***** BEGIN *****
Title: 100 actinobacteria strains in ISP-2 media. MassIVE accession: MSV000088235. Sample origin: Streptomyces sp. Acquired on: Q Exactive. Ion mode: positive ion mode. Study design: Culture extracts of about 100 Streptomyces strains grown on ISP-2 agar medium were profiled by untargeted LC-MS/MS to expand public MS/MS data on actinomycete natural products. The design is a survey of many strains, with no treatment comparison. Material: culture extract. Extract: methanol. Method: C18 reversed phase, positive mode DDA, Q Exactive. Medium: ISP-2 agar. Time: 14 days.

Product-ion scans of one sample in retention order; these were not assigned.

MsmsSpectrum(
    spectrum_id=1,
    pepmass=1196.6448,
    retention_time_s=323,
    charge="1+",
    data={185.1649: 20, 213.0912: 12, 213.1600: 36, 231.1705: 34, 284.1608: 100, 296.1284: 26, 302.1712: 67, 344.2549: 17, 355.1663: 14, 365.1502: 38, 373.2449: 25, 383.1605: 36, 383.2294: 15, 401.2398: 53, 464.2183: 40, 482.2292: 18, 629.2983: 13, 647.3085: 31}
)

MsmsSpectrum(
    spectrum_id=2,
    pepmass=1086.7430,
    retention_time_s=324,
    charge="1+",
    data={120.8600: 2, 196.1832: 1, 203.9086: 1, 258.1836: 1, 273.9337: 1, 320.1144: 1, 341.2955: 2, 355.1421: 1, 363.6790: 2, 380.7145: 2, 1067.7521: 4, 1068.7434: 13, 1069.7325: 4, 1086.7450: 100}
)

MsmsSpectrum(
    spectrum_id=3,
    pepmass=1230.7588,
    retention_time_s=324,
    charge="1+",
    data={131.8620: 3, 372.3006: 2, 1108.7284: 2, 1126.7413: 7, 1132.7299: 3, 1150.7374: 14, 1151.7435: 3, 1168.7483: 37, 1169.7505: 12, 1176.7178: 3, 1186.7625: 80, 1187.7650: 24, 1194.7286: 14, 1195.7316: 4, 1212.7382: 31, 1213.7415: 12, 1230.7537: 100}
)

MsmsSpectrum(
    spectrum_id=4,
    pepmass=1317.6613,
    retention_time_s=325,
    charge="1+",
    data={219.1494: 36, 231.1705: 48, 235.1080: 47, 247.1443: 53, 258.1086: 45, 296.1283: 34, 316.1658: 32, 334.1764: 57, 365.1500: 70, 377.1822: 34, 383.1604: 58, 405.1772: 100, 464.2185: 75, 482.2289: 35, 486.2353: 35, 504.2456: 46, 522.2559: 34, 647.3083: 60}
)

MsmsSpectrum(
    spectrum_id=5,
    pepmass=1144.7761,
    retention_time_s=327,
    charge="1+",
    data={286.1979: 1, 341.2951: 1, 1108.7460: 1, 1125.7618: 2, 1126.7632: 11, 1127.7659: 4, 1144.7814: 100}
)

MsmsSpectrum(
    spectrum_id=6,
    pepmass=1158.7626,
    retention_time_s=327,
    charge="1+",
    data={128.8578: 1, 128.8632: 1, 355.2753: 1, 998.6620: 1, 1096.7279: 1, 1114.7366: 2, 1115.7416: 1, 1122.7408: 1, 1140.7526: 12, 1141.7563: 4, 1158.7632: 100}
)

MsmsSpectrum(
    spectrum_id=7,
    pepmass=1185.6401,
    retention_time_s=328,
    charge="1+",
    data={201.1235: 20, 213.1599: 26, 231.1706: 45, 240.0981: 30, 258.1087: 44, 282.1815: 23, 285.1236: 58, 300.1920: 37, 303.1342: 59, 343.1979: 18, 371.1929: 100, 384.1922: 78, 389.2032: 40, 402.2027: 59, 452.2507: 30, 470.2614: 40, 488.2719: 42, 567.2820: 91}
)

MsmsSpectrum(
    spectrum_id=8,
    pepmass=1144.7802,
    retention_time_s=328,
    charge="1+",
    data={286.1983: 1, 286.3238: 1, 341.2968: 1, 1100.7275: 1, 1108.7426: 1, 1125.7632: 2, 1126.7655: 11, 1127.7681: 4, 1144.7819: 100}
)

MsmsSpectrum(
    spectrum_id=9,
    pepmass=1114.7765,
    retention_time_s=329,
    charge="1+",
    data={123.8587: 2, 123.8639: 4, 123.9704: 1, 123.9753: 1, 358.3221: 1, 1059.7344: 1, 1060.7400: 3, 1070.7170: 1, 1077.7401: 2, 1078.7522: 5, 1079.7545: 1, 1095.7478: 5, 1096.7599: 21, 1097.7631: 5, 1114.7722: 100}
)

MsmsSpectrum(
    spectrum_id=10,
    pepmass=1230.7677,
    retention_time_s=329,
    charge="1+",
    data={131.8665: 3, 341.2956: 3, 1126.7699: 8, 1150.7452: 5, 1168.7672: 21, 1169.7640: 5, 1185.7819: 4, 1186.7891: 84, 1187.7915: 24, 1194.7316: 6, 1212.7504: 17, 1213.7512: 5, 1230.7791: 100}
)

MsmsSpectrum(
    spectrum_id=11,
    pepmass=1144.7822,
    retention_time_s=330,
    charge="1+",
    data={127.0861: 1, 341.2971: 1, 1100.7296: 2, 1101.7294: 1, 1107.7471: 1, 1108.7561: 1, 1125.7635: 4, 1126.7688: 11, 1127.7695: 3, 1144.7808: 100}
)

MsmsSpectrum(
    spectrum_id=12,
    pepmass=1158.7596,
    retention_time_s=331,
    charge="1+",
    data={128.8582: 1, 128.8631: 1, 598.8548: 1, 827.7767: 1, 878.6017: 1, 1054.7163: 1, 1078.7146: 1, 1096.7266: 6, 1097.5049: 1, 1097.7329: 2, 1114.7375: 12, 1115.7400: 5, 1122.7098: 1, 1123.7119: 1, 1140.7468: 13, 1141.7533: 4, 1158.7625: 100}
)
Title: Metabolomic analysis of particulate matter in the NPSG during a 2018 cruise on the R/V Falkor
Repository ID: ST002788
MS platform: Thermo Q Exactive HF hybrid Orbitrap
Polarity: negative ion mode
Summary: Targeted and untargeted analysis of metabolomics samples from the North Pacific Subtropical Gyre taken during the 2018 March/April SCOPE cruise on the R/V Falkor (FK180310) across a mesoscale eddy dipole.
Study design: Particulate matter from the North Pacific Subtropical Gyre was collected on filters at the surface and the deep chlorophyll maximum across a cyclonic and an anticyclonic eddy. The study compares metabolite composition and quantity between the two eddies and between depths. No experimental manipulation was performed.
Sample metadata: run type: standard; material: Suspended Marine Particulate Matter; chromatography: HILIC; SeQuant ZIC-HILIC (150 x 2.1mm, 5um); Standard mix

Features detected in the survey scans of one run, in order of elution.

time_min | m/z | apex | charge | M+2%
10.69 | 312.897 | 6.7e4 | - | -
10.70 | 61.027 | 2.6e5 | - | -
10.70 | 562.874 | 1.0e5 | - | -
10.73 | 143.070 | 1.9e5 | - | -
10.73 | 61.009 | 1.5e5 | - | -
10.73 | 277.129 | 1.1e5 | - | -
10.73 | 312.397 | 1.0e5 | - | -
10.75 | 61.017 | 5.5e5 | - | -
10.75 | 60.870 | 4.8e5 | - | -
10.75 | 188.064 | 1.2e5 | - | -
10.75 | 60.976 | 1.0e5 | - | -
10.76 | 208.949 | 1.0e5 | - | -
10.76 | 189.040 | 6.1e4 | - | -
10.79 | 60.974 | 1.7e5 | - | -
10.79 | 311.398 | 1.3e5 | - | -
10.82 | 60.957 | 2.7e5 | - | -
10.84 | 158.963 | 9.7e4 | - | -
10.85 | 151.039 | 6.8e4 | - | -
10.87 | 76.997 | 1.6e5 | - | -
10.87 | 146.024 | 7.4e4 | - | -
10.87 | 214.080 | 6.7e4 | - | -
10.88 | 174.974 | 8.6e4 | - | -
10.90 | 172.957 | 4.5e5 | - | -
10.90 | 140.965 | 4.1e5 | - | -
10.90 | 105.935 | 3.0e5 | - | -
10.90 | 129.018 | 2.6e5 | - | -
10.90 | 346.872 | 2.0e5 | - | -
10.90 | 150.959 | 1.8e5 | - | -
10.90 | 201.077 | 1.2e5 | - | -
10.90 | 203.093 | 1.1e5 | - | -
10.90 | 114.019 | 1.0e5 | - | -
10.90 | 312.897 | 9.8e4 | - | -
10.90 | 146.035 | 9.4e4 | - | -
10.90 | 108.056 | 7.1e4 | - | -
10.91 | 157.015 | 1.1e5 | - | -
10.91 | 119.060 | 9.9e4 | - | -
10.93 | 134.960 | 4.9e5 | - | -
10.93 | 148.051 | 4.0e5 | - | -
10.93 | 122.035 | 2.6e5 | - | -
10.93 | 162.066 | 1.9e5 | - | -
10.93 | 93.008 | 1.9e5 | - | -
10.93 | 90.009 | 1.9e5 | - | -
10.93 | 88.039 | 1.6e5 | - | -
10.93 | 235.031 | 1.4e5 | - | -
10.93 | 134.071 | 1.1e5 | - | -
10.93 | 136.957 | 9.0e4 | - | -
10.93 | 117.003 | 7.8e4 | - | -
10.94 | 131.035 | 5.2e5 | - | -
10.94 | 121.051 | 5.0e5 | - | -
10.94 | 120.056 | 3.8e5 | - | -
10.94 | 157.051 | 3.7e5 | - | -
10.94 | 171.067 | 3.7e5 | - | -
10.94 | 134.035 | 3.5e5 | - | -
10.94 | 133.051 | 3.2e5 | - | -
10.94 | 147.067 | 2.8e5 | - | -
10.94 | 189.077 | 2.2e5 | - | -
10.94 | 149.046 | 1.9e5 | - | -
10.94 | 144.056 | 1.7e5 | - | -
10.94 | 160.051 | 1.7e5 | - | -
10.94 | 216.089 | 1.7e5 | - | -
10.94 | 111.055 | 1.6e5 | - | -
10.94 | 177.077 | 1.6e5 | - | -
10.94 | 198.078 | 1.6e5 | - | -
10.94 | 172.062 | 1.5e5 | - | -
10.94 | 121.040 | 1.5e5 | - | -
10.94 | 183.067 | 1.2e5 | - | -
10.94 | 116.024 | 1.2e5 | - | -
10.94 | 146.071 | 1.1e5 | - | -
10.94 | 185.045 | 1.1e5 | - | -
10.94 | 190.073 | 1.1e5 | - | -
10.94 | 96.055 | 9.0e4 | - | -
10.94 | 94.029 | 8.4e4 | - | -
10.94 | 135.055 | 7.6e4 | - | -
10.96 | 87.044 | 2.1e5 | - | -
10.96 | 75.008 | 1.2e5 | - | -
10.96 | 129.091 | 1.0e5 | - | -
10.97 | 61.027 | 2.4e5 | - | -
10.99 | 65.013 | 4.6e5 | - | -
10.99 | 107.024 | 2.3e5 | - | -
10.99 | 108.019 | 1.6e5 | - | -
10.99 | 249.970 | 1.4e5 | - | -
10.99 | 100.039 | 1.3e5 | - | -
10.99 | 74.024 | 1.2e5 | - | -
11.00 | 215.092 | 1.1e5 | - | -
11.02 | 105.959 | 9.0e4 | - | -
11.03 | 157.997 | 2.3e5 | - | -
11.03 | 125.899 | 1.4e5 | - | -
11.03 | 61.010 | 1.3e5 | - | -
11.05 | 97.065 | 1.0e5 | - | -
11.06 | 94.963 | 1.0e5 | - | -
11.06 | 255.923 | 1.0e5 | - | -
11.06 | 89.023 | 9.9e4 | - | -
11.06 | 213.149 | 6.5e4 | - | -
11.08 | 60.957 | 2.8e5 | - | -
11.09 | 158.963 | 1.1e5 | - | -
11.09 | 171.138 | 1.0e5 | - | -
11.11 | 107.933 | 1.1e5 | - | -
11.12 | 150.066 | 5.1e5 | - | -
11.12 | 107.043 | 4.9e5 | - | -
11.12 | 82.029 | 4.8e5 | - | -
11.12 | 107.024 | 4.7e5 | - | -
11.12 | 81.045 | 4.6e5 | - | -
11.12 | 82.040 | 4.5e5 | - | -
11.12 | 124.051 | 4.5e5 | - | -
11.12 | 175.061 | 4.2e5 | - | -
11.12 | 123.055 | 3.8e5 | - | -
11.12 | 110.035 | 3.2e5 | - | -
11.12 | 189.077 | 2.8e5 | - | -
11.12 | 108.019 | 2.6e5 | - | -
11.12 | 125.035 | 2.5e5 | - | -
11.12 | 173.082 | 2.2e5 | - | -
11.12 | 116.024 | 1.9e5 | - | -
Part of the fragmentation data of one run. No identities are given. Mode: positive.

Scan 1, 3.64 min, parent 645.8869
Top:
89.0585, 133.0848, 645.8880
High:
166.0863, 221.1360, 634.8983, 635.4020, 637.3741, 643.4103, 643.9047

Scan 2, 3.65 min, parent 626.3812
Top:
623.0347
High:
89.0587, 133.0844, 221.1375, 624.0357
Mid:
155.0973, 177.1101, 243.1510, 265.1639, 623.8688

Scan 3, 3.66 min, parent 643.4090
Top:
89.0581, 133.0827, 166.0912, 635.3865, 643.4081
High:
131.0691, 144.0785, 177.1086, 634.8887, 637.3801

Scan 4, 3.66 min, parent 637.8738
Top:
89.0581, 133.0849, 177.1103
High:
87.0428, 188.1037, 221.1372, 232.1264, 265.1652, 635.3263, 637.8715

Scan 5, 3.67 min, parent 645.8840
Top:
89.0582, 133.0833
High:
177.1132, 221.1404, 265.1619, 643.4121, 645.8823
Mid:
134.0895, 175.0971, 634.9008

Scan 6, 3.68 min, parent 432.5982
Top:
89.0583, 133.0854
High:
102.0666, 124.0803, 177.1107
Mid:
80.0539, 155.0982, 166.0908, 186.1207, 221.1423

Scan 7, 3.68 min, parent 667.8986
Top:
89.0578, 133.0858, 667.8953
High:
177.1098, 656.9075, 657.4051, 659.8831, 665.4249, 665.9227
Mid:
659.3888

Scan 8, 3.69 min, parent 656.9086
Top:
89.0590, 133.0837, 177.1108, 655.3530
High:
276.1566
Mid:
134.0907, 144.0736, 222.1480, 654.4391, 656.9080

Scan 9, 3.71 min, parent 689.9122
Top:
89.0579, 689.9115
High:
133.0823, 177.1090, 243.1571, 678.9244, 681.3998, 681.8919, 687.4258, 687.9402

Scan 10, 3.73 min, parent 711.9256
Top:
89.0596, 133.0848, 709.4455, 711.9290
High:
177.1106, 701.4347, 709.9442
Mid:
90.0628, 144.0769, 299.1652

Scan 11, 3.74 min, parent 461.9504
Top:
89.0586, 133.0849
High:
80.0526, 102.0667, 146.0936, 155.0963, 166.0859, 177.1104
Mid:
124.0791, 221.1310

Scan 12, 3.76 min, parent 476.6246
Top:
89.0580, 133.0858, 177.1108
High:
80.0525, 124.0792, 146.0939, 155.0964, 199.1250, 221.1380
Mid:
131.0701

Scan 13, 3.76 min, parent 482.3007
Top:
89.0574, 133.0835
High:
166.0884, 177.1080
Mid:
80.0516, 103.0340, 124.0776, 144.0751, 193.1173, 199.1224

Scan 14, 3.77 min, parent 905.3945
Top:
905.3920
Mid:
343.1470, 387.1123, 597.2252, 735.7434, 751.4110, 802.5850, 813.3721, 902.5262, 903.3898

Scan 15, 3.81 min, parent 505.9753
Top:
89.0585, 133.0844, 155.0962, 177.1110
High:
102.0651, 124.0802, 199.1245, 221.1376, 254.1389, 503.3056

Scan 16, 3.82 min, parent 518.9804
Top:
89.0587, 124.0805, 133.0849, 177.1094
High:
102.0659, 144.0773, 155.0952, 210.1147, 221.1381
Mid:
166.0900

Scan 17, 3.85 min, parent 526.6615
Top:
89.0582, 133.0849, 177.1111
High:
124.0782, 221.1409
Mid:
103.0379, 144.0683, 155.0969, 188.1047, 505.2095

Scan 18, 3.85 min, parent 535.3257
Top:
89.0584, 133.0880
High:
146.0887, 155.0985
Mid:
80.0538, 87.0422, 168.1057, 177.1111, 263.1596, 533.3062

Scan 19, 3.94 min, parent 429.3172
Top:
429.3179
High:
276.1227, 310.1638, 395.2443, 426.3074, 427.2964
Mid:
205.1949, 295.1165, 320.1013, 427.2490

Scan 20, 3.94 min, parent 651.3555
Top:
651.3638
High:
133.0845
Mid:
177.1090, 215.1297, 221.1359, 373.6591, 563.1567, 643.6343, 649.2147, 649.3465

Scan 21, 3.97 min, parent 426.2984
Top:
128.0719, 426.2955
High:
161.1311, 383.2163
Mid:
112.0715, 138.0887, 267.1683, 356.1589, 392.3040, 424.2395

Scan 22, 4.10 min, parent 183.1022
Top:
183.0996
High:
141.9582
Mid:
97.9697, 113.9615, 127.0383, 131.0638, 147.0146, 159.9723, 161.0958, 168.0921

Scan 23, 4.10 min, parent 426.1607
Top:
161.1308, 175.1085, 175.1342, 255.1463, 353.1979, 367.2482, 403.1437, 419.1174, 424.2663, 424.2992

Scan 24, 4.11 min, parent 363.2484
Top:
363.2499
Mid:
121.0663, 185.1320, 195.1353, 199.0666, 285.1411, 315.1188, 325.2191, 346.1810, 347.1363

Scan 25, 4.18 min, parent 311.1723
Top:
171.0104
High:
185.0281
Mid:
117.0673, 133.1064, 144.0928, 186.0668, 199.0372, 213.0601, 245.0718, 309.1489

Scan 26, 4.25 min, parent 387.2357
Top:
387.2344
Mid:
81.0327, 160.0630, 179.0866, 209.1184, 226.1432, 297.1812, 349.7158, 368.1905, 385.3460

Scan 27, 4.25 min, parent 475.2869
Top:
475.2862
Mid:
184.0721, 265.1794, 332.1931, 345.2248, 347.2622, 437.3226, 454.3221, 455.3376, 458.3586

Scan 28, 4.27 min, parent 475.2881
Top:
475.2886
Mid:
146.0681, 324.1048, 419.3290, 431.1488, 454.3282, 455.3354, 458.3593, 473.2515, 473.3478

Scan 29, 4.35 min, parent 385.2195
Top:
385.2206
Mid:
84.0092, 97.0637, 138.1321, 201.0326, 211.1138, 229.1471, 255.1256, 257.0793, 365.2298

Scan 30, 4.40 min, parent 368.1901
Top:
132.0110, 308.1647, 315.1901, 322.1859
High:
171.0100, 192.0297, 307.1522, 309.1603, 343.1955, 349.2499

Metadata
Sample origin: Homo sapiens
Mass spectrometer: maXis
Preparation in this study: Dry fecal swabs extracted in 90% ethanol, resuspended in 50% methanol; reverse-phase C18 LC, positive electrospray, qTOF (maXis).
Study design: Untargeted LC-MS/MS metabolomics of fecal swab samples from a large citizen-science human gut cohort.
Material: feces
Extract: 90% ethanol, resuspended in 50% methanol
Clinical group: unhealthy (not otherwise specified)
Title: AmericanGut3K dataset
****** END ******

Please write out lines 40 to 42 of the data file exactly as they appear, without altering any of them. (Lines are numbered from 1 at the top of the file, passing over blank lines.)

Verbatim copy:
    pepmass=1158.7626,
    retention_time_s=327,
    charge="1+",